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Growing the Business
Big Game Means Big Gains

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Our publishing evolved from a need to fill a void in the sporting field. We publish three to four signed limited-edition books each year on big-game hunting, plus Africa and Central Asia travel and exploration. Only 1,000 copies are printed; these are numbered and signed by the authors, most of whom are noted professional hunters or well-known and recognized international sport hunters. The signed limited editions are the ONLY ones available–no reprints and no trade editions.

Many people collect our books year after year. Sales are direct to specialty shops and direct through mail order. We have only one distributor, a company that publishes five magazines and distributes them as well as specialty books. They get a 55% discount with NO returns. We find that it’s better to accept smaller quantity orders and have them firm than to send off larger numbers of books and get returns.

Real vs. Hypothetical Business

Dealers get a 40% discount, payment with order, no billing. Amazon gets 20% for the single-title order plan, credit card with order, and the same goes for B&N, Borders, etc. This has been our policy since 1982! If someone says they could sell more for a better deal, we tell them to start selling and we’ll apply greater

discounts on those “larger” orders that never seem to be forthcoming.

In additional to publishing, we sell out-of-print books in our field.

The majority of our authors live outside the USA, mainly in Africa. However, within their field, they are well known here. We have also published a biography of Robert Ruark, the well-known author of the 1950s and 1960s who wrote aboutthe big-game hunters, among other things. Our limited edition of this book was released in 1992 and sold out in eight months. So last year we issued a 10th anniversary high-end combination limited/trade edition of the book.

An interesting note… all the traditional trade channels that had said they could use 50-100 books, if we ever issued the trade edition, ordered FIVE copies only (or single-title order plan) when we finally did have the book available. So much for estimating!

Full Price Forever

We have found that staying within our profitable niche and sticking to our

own full-price policy helps. In 35 years in business, we have never sold our publications below full retail price. We never have a summer, or any other seasonal sale. We don’t even offer a postage bargain for orders of more than one, two, or three books. The person who bought the first copy off the shelf should never see later copies sell for less. That philosophy has helped us and given our retail customers confidence that the list price is just that.

We have had two “losers” though, and those books–shredded–are somewhere in the Pacific Ocean. One other title that is not going well now will also be disposed of so as not to disturb our buying public.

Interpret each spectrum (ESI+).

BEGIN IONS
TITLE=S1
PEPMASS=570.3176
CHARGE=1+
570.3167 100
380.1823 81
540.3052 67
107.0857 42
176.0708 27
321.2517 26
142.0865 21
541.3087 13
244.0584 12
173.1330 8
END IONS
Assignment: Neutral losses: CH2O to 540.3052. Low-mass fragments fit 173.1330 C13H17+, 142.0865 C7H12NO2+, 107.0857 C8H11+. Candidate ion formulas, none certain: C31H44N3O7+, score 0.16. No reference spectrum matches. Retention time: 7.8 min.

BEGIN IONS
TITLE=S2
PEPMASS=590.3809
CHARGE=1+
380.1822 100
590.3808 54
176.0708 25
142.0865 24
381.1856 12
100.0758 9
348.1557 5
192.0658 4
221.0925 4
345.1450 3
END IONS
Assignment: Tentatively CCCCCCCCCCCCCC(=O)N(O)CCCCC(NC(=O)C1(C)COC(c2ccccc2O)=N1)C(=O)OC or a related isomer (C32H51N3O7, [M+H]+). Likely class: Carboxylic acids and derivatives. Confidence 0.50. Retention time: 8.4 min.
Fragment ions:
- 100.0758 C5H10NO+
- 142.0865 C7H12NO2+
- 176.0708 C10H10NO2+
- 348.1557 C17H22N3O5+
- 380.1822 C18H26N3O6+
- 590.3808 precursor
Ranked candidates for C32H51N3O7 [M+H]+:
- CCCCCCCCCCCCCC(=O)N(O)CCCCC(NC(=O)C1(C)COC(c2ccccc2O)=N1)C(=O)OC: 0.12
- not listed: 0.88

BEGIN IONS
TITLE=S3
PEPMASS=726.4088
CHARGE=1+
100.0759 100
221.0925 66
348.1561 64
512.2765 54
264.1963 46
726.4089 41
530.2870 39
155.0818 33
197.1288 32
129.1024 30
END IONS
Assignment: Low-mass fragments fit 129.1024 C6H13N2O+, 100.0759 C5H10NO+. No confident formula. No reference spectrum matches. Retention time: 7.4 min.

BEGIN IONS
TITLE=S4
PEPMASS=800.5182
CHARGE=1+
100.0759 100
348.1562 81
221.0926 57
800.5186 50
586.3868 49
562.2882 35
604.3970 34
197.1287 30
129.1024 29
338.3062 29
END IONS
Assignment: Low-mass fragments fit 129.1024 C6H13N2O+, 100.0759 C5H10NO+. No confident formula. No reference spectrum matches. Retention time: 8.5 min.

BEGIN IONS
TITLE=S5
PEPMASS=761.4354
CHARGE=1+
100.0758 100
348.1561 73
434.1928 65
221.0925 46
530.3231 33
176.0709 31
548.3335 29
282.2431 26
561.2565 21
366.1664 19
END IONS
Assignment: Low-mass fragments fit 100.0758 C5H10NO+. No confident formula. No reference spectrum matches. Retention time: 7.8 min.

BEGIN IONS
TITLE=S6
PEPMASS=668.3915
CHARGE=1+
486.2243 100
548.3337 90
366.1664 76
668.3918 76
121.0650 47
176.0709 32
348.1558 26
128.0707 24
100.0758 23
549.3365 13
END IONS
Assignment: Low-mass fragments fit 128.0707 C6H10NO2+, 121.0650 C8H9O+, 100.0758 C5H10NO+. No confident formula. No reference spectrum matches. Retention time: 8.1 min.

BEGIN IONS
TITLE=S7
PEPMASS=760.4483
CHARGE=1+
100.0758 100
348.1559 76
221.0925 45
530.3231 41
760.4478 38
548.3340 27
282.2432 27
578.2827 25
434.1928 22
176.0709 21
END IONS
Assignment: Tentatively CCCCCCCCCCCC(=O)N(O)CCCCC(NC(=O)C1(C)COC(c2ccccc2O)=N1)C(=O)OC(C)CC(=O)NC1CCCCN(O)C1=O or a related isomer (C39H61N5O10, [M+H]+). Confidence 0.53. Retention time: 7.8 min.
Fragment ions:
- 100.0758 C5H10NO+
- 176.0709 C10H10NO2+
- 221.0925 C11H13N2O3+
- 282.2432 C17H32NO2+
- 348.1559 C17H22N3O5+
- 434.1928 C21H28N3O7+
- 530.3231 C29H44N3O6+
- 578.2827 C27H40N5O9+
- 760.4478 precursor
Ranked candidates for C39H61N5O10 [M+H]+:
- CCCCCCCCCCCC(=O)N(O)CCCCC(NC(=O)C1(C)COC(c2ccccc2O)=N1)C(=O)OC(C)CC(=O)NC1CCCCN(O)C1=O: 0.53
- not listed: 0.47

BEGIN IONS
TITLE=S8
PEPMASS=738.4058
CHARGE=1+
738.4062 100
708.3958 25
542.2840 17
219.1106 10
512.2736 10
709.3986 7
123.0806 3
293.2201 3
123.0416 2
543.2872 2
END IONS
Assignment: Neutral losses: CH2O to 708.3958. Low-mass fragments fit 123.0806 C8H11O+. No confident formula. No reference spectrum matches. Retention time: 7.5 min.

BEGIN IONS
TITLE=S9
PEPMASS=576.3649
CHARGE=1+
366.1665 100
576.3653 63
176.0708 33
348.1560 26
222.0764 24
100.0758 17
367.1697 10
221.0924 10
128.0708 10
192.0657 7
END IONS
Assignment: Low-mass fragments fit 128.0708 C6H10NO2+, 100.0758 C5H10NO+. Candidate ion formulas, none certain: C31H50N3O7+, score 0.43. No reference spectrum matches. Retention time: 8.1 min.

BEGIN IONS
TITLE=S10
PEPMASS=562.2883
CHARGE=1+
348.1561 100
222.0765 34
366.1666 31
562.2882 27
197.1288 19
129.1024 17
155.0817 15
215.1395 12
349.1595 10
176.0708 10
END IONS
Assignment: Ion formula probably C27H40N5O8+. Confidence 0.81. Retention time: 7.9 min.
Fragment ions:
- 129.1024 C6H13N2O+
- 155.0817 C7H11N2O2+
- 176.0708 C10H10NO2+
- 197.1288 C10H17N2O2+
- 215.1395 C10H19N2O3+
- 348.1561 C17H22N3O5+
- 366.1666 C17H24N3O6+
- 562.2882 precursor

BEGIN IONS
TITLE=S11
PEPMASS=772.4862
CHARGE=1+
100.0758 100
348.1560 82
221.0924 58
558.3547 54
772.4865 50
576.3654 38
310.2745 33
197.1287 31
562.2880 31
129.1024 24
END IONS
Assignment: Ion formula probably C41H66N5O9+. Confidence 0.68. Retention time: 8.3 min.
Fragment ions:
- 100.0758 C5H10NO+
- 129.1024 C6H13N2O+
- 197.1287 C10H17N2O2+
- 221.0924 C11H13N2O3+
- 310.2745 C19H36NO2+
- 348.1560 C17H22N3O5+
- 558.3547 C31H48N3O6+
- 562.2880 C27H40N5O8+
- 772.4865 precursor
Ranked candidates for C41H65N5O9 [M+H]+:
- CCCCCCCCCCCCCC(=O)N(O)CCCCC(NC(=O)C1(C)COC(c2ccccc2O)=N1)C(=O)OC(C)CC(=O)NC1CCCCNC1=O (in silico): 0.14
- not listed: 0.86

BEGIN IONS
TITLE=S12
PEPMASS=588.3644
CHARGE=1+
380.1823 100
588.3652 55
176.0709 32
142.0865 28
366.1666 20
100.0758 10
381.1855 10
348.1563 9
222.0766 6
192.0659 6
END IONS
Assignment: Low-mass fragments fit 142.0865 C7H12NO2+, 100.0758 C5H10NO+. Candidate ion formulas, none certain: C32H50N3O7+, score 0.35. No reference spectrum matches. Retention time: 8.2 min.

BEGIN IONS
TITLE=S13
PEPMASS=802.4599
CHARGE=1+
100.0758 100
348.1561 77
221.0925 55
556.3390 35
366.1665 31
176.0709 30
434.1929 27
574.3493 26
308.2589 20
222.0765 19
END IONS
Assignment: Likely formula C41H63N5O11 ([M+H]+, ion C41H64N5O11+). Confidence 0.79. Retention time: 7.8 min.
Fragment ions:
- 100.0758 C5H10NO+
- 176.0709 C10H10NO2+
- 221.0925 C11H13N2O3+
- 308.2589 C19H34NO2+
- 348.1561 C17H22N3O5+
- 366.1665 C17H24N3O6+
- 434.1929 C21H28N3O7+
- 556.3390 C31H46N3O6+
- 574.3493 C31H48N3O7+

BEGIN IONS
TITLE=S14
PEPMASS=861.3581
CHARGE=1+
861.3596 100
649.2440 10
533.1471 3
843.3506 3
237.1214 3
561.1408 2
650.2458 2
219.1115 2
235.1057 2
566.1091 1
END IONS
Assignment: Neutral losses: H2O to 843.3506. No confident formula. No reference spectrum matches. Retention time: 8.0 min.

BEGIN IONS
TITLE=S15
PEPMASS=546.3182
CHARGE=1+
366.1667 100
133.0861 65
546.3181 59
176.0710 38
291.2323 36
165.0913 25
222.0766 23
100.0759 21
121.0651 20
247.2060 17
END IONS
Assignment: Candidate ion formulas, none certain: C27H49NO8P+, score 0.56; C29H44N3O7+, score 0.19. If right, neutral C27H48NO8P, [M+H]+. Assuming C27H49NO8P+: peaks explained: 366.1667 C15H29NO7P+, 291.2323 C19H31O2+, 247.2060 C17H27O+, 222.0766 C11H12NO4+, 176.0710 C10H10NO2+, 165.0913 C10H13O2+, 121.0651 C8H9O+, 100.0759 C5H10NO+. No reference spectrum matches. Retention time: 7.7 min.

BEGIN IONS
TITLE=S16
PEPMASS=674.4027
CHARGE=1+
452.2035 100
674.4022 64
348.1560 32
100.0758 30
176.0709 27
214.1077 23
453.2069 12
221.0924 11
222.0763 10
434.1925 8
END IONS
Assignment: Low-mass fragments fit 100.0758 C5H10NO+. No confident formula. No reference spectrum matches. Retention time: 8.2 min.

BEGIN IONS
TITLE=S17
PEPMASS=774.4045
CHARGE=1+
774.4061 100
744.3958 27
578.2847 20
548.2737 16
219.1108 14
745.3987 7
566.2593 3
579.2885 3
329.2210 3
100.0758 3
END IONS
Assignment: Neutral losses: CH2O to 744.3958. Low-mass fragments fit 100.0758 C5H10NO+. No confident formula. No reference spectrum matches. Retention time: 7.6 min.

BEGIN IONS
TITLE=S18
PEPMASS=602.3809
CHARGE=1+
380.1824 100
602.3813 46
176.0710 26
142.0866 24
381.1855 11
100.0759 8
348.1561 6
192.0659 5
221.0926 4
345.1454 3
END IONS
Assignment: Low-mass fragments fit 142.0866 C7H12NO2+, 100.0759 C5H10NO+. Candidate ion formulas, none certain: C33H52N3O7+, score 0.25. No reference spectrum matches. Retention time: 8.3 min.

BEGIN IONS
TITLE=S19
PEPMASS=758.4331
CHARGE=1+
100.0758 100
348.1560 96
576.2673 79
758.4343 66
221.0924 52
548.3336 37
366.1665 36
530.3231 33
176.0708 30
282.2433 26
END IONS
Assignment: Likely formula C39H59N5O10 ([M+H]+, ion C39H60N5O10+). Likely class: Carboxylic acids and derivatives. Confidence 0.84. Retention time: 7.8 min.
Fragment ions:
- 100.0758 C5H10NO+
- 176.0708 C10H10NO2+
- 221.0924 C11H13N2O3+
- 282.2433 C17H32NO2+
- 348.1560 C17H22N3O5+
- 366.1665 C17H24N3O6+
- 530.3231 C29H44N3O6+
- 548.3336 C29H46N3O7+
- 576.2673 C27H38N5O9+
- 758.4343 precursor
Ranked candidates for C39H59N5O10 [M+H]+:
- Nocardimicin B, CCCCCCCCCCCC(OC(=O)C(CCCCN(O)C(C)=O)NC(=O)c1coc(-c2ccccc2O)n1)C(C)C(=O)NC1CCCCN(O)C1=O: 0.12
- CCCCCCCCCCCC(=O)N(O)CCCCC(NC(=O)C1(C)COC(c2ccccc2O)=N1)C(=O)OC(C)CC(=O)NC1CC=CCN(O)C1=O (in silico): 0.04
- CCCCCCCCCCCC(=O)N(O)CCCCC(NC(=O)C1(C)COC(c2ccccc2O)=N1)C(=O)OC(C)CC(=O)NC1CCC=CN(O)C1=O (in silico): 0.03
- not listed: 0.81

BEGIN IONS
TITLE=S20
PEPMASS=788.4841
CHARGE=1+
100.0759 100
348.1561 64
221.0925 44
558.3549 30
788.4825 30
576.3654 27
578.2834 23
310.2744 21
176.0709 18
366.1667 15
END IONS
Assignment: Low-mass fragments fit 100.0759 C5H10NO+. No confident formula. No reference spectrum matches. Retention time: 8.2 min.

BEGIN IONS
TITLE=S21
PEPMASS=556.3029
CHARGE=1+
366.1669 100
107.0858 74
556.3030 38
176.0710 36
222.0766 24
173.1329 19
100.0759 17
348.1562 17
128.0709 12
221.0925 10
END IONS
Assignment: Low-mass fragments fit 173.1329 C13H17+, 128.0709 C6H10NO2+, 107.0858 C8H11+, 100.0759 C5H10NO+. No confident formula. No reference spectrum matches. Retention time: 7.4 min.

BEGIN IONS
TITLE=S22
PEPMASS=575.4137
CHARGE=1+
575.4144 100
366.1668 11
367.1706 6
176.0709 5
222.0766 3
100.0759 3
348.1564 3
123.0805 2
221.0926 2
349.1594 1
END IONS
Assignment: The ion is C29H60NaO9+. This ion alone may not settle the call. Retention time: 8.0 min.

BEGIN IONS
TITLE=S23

Our policy is that the buyer who pays full price for a book shouldn’t see it discounted because we want to get rid of the last 200, 300, or even 400

copies. In addition, we believe that the dealer who might be sitting with books left to sell at retail should not see that we undercut their price.

That policy also helps us in terms of Amazon, B&N, and Borders too, because they all sell our books at the same price as the price that we and smaller specialty stores use. It hurt in the beginning, but the smaller shops, the ones like us who pay pronto and never return etc., really like the fact that we never undercut them.

On the wholesale scene, we get dealers telling us how much they sell, how much discount they get from someone else, etc. Our reply is always: “Why should we give you a big discount because you’re spending money with our competition? Start buying from us and let’s see how much in excess of the standard discount you quality for.” We’d be happy to make a larger discount retroactive after someone has sold lots of books. It has never happened.

The fact that we publish only a few books each year makes us very picky as

to content and quality. It also helps us produce only really good books. We don’t have a big staff and most work is farmed out; that way, if nothing great comes in, we’re not paying people to sit around.

In other words, small and profitable, and we’re still here after all those years.

Ellen Enzler Herring, who majored in finance and minored in English at NYU, founded Trophy Room Books in 1971 as a dealer in out-of-print books. In the late 1980s, her husband, Jim, took a golden handshake retirement from Hughes Aircraft and joined the company, providing an extra labor resource and knowledge of computer usage for expanding into the publication of original material. More info is available at www.trophyroombooks.com.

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